• by IntelliTubbie (29947) on Tuesday May 11, 2004 @07:59PM (#9122388)
      How many 128kbps MP3s can you store on it.

      Glad you asked. Assuming that we have a 10^15 byte disk (which is how those decimal-loving hard disk manufacturers would define it), and your MP3s are encoded at 128kbps (where 1 kb = 1024 b = 128 B, as the binary folks would have it), then you could listen to MP3s nonstop for:

      10^15B/(128kb/s * 128B/kb) = 61035156250 seconds ... which works out to just about 1934 years without hearing the same song twice.

      Cheers,
      IT
  • by stienman (51024) <adavis&ubasics,com> on Tuesday May 11, 2004 @07:20PM (#9122013) Homepage Journal
    Office manager: "Hey, Adam, do you know why our power usage might have gone up this last month?"

    I surreptitiously conceal the firewire cable going out the side door.

    Adam: "No, John, I haven't the foggiest."

    OM: "Ok, well I'll ask Kim when I talk to her about the strange shipping container outside. Thanks."

    -Adam
  • ... and pretty soon you're talking REAL storage.
  • by Sir Nimrod (163306) on Tuesday May 11, 2004 @07:21PM (#9122023)

    In his novel 3001 Arthur C. Clarke asserted/speculated that one petabyte would be sufficient space to store a lifetime's memories. (He didn't say if this was compressed.)

    So, assuming you can handle the trivial exercise of transferring your memories (the implementation of which is left as an exercise for the reader), immortality is yours for the buying!

    1. Transfer memories to Petabox. Sign with your public key, so everyone knows it's you. Don't encrypt!
    2. Put Petabox in shipping container, along with retrieval instructions in English, Esperanto, and Chinese (to cover your bases).
    3. Bury shipping container in Yucca Mountain. (It's unlikely to ever see any nuclear waste, and it'd be a shame to waste the space.)
    4. Kill yourself.
    5. Wait for a society (a) advanced enough to restore you and (b) rich enough to bother.
    • by theLOUDroom (556455) on Tuesday May 11, 2004 @08:55PM (#9122819)
      Transfer memories to Petabox. Sign with your public key, so everyone knows it's you. Don't encrypt!

      Don't encrypt! Ye gods man!
      I don't know about you, but I have a few things I wouldn't like people to know about, even long after I'm dead.
      I mean, let's face it, not all our memories are that flattering.

      And anyways, I'm pretty sure some of the memories from my college years are already "encrypted".
  • The cost... (Score:2, Informative)

    by brokenspark (777568)
    "Rack materials cost is currently estimated to be $121K for 96TB"

    http://www.archive.org/iathreads/post-view.php?id= 13509 [archive.org]
  • read the docs (Score:2, Interesting)

    by curator_thew (778098)

    If you look down in the message list, you see a reference to pdf + ppt docs. Here's another related project Planet Ten Modular Data Centers [planetten.biz].

    Yes, it's a petabyte once you fill the shipping container. Honestly, I thought of this idea last year (using stock shipping containers), and now I'm fascinated that they've made it happen.

    My only suggestion is that this is prototype: the eventual production systems (say, a couple of years time) should have custom shipping containers for:
    * any of the side panels

  • will find a way to fill it up... ;-)
  • Interesting link... (Score:5, Interesting)

    by Noryungi (70322) on Tuesday May 11, 2004 @07:36PM (#9122163) Homepage Journal
    It's right there under the pictures :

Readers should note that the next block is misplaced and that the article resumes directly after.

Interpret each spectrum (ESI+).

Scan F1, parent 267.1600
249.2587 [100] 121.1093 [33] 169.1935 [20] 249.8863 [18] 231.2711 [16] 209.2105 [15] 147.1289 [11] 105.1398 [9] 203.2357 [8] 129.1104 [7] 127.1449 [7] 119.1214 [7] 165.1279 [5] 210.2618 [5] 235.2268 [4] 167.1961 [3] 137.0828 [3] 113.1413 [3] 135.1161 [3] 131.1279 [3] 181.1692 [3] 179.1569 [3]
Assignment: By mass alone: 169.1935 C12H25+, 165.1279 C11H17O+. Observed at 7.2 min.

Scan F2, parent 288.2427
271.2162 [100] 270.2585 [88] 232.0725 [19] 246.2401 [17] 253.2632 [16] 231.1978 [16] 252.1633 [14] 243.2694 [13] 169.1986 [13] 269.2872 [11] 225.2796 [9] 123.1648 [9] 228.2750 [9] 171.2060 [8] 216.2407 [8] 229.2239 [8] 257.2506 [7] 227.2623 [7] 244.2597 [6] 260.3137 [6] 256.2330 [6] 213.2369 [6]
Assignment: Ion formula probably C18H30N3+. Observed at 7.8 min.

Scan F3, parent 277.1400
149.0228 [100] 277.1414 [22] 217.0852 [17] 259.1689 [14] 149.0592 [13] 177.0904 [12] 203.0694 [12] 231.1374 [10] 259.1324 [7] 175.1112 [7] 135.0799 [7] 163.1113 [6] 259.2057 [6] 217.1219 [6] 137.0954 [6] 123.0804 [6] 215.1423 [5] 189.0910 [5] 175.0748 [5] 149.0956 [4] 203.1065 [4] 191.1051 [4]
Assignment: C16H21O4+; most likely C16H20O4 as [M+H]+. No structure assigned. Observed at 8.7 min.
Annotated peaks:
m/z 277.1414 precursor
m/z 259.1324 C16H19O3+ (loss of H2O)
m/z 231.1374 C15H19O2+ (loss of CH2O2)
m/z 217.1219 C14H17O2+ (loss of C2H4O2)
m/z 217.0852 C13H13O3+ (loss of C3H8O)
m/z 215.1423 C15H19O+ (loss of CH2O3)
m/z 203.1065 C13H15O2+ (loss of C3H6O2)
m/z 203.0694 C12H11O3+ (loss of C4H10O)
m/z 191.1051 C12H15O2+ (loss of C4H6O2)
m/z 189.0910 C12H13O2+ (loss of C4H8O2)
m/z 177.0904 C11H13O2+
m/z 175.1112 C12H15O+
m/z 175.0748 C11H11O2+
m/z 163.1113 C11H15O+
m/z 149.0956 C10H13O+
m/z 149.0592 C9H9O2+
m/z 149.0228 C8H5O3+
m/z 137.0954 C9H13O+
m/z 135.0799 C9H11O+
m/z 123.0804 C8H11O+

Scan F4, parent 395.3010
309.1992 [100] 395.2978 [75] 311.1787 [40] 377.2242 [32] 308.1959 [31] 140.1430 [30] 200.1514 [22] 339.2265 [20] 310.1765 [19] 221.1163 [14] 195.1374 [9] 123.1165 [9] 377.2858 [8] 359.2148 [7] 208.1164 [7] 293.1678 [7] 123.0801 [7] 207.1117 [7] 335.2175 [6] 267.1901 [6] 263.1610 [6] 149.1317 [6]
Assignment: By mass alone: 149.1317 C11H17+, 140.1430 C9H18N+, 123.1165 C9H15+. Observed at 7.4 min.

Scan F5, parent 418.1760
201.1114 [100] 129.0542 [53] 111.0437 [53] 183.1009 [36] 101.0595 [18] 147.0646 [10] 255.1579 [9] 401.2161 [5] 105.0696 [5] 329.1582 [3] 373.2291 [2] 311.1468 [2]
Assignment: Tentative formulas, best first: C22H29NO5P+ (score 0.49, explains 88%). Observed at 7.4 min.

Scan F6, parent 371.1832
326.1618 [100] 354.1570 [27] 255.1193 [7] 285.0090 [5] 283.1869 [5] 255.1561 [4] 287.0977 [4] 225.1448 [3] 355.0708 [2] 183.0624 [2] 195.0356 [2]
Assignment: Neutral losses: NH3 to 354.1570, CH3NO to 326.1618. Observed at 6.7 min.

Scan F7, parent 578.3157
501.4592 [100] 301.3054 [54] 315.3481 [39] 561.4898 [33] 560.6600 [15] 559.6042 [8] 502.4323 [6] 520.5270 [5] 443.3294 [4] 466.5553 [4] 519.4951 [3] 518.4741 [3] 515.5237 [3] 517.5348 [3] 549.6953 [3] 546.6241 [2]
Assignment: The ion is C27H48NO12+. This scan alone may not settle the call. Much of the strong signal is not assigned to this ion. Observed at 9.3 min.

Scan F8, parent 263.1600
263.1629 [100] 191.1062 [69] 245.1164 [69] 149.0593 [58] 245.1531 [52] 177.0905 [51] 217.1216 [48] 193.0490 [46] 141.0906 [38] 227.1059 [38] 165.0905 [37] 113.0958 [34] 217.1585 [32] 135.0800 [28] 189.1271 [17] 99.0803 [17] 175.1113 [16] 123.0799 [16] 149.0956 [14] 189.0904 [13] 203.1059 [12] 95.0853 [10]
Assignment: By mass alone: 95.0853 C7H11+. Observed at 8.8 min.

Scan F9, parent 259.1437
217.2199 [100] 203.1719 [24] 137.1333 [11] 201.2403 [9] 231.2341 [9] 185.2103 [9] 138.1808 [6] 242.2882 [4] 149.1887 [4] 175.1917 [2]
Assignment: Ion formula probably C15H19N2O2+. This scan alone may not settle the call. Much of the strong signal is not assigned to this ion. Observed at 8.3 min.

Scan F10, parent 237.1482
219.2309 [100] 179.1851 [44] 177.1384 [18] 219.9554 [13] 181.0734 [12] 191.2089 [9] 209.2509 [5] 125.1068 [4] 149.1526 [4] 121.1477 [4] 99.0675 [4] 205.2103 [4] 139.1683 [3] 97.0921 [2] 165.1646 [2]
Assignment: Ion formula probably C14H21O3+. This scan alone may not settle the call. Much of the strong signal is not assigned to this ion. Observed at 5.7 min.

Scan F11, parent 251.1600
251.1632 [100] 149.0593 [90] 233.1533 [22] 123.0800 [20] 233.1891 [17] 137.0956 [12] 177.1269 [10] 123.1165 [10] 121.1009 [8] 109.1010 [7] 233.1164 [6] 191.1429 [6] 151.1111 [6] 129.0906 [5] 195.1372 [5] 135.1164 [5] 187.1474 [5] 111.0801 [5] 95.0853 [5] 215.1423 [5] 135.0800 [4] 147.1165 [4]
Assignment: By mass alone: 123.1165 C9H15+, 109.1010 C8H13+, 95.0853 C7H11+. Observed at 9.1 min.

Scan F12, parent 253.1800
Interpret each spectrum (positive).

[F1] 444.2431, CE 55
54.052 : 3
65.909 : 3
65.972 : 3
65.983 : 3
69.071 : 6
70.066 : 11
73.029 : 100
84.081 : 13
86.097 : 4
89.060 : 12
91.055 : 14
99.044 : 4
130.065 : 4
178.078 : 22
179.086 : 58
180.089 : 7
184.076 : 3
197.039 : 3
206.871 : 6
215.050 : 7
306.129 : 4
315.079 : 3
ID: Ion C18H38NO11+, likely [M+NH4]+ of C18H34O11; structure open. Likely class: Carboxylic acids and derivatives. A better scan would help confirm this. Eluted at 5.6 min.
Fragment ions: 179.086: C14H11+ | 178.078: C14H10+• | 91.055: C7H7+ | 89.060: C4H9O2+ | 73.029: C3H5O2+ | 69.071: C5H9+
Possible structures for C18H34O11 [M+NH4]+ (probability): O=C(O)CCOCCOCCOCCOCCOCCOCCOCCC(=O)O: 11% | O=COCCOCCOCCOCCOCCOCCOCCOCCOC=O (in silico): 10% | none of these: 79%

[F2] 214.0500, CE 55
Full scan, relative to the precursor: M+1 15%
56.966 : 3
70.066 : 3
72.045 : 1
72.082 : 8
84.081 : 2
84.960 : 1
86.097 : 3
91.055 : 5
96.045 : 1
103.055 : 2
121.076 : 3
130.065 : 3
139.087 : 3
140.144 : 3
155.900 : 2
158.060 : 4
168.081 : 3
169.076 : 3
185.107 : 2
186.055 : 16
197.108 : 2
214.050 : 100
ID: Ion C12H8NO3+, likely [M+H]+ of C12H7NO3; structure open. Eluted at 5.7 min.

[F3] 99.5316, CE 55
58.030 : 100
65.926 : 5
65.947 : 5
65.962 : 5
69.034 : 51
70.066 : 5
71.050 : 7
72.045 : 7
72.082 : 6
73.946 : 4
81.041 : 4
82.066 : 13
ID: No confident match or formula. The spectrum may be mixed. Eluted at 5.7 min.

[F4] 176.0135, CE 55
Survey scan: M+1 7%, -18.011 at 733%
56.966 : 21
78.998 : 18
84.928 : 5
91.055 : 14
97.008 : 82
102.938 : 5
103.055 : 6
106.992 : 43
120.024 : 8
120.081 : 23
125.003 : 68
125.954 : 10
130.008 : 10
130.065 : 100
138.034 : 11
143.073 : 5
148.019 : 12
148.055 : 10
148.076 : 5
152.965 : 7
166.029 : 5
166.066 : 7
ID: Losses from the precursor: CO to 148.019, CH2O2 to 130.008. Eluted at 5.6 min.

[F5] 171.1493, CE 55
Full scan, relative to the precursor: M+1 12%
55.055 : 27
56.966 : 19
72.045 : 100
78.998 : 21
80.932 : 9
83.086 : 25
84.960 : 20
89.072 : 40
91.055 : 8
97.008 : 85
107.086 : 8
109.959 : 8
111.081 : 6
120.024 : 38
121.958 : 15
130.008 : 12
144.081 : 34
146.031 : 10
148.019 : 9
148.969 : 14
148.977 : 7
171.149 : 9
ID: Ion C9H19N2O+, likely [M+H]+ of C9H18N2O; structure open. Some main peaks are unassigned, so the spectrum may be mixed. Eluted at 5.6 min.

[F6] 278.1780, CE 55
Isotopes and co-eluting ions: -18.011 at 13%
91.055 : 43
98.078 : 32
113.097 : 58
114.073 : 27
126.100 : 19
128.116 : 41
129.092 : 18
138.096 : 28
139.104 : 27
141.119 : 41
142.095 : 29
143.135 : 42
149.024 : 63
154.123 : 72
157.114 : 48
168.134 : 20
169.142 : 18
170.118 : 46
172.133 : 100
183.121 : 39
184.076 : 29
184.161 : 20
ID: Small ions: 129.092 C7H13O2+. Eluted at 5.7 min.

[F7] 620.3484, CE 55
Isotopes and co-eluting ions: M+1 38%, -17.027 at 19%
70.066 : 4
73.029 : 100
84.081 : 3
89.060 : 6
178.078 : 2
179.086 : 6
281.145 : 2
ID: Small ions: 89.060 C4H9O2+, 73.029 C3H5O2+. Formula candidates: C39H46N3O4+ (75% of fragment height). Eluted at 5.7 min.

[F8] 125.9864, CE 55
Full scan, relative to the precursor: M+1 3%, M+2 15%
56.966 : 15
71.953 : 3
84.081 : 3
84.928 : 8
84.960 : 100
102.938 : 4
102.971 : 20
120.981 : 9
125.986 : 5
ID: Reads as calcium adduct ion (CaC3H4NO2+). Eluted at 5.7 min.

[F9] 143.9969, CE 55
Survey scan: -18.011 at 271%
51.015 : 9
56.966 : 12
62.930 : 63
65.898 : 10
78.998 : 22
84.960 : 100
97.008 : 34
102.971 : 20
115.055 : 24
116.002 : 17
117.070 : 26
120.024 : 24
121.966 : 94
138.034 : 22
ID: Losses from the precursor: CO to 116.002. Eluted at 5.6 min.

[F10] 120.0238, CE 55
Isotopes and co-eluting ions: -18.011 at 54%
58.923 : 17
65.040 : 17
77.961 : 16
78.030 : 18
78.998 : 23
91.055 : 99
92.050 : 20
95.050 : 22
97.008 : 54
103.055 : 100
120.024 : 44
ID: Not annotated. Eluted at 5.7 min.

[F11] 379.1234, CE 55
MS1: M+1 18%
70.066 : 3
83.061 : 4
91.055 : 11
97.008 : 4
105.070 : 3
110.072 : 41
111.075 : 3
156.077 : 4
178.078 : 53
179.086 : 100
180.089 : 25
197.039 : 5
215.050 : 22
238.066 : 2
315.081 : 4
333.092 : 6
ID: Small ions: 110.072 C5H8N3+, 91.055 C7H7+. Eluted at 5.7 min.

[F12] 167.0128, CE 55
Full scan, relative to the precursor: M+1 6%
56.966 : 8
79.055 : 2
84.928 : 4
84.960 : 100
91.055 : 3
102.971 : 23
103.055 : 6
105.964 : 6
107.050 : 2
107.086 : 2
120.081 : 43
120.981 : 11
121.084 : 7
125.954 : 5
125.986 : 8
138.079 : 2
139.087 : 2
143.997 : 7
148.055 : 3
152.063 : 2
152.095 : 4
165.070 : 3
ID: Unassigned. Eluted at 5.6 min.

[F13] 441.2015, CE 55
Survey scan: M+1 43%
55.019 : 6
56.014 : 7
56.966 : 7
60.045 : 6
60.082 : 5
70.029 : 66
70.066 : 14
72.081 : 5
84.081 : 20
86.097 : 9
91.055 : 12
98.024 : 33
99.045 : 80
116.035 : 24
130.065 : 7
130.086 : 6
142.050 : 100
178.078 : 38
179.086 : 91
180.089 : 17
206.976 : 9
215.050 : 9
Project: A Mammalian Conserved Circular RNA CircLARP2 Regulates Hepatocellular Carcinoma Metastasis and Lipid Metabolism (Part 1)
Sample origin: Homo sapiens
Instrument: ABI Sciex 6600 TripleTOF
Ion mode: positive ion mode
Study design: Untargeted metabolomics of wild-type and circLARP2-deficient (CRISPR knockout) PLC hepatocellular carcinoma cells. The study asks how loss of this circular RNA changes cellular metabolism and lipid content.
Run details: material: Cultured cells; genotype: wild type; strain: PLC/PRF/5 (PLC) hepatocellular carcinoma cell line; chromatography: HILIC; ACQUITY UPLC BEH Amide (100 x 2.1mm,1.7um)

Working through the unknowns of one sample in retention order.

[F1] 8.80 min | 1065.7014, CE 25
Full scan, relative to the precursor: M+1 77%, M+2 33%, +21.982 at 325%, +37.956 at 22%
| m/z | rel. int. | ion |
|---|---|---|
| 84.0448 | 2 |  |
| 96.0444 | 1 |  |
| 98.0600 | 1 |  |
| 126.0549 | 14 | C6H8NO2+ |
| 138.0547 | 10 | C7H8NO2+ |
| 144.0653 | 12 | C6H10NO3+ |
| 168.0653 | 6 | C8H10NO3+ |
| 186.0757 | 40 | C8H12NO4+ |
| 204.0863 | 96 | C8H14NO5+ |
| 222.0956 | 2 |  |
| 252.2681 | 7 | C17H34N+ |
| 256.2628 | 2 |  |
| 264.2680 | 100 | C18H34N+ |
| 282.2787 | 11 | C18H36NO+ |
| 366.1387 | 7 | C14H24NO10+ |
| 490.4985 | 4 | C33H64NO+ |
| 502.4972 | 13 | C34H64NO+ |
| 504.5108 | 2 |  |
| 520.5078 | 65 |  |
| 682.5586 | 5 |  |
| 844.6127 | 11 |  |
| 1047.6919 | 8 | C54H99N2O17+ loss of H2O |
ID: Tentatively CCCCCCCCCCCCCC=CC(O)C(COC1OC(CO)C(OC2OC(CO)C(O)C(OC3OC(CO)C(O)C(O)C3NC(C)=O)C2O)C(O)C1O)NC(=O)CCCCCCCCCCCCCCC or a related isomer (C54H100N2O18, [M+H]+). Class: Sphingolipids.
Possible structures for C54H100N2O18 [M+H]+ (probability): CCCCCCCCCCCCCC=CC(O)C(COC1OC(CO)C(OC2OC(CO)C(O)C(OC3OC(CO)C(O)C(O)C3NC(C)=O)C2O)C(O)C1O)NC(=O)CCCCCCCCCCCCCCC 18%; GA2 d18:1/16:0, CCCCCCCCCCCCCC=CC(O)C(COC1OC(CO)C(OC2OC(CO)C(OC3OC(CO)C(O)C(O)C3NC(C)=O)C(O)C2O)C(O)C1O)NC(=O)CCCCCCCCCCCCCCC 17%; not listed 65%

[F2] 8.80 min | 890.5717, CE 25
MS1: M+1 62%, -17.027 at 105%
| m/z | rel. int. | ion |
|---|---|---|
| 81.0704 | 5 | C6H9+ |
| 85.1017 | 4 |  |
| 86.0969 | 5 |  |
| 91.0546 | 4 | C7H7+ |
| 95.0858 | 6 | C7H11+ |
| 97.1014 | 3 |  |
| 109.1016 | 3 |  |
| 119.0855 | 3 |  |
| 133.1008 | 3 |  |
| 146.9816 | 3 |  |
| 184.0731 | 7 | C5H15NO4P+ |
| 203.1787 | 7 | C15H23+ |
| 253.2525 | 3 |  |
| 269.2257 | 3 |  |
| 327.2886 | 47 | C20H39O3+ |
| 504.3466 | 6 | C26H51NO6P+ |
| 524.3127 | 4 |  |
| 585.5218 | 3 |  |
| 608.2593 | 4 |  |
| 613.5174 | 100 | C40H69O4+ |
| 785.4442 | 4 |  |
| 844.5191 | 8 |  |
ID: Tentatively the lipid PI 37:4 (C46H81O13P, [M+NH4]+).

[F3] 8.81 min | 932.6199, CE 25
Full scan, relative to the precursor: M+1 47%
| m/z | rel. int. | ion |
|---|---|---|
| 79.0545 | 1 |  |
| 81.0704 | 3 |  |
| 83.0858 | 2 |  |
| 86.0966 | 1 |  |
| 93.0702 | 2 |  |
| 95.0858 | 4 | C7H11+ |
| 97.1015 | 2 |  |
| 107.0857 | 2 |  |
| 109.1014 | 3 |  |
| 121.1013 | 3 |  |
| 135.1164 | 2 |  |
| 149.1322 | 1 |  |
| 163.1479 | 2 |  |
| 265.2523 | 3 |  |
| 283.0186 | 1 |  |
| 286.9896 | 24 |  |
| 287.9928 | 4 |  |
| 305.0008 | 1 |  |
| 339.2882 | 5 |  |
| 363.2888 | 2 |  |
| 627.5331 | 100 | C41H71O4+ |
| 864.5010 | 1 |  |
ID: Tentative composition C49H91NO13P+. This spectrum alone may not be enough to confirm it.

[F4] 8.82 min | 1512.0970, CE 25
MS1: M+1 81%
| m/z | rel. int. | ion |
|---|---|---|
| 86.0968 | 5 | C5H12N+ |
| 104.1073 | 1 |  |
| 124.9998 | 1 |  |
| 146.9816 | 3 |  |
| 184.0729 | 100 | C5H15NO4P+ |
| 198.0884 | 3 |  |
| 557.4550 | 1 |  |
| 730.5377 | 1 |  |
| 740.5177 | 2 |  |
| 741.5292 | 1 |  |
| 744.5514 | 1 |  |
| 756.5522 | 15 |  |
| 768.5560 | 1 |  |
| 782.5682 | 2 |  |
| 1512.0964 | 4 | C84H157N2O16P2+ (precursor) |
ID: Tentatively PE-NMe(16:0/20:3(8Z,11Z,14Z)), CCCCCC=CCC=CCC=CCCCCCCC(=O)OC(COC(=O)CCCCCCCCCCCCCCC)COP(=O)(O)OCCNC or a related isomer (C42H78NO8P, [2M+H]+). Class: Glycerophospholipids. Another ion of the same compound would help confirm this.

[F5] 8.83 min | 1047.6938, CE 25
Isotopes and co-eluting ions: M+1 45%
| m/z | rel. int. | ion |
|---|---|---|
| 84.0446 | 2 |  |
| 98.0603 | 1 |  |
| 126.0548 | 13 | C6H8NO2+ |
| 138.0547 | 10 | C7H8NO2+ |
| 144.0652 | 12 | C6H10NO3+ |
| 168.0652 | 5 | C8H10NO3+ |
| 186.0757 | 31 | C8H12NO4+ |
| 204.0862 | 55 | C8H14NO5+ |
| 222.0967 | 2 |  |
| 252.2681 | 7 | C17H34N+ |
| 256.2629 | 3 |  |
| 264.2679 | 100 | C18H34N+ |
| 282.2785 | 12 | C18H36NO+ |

http://capricorn-tech.com/ [capricorn-tech.com]

    The site is rather empty right now, but it seems this is the company that will market this petabyte machine... er... box... er... whatever the name is.
  • Very nice, clean design overall. I'd like to know who the supplier was for the rack cases, or if they had them made custom. I've seen the half cases with the ports on the front before, but I have not been able to locate a US supplier.

    It appears that the nodes are half sized, allowing for 40 systems per side, or 80 systems total. The null modem console cables connecting node pairs together is clever... if any one machine fails, you can restart it as long as its neighbor is still alive.

    Mark
  • by exp(pi*sqrt(163)) (613870) on Tuesday May 11, 2004 @07:50PM (#9122292) Journal
    ...just mount /dev/random as a petabyte drive. Admittedly it might be hard to find your data in there - but chances are it is in there somewhere [westnet.com].
  • by Compulawyer (318018) on Tuesday May 11, 2004 @09:21PM (#9123063)
    I'm just gonna get 1,000,000 free Gmail addresses and email all my data to myself 1 Gb at a time.
  • by stox (131684) on Tuesday May 11, 2004 @10:35PM (#9123548) Homepage
    Does that make you a petaphile?

    [massive karma burn detected]
  • by gumbi west (610122) on Wednesday May 12, 2004 @12:52AM (#9124087) Journal
    If you expect a hard drive to fail after three years (I'm guessing) but these occurances are randomly distributed (an assumption that will be true after running this thing for a year or two) you can then expect that the 4000 hard drives in this array would have about 3 failures per day. This thing would never be at full speed! it would be constantly restructuring its RAID. Also, it would cost about $300 just in hard drives (not to mention controllers, power supplies, et cetera).
    • Yes, but you aren't seriously suggesting it would be one RAID over all the disks are you?

      So assuming 3 failures a day, at most 3 RAID's would be running slower a day. Assuming 4 disks per RAID that's at most 12 disks at reduced performance, or 0.3% of the total data set that isn't available at full speed. If that is an issue, you duplicate any data that MUST be available on multiple nodes.

  • by dbretton (242493) on Wednesday May 12, 2004 @01:42AM (#9124231) Homepage

    Is there enough disk space left to do anything useful after installing WinXP on it?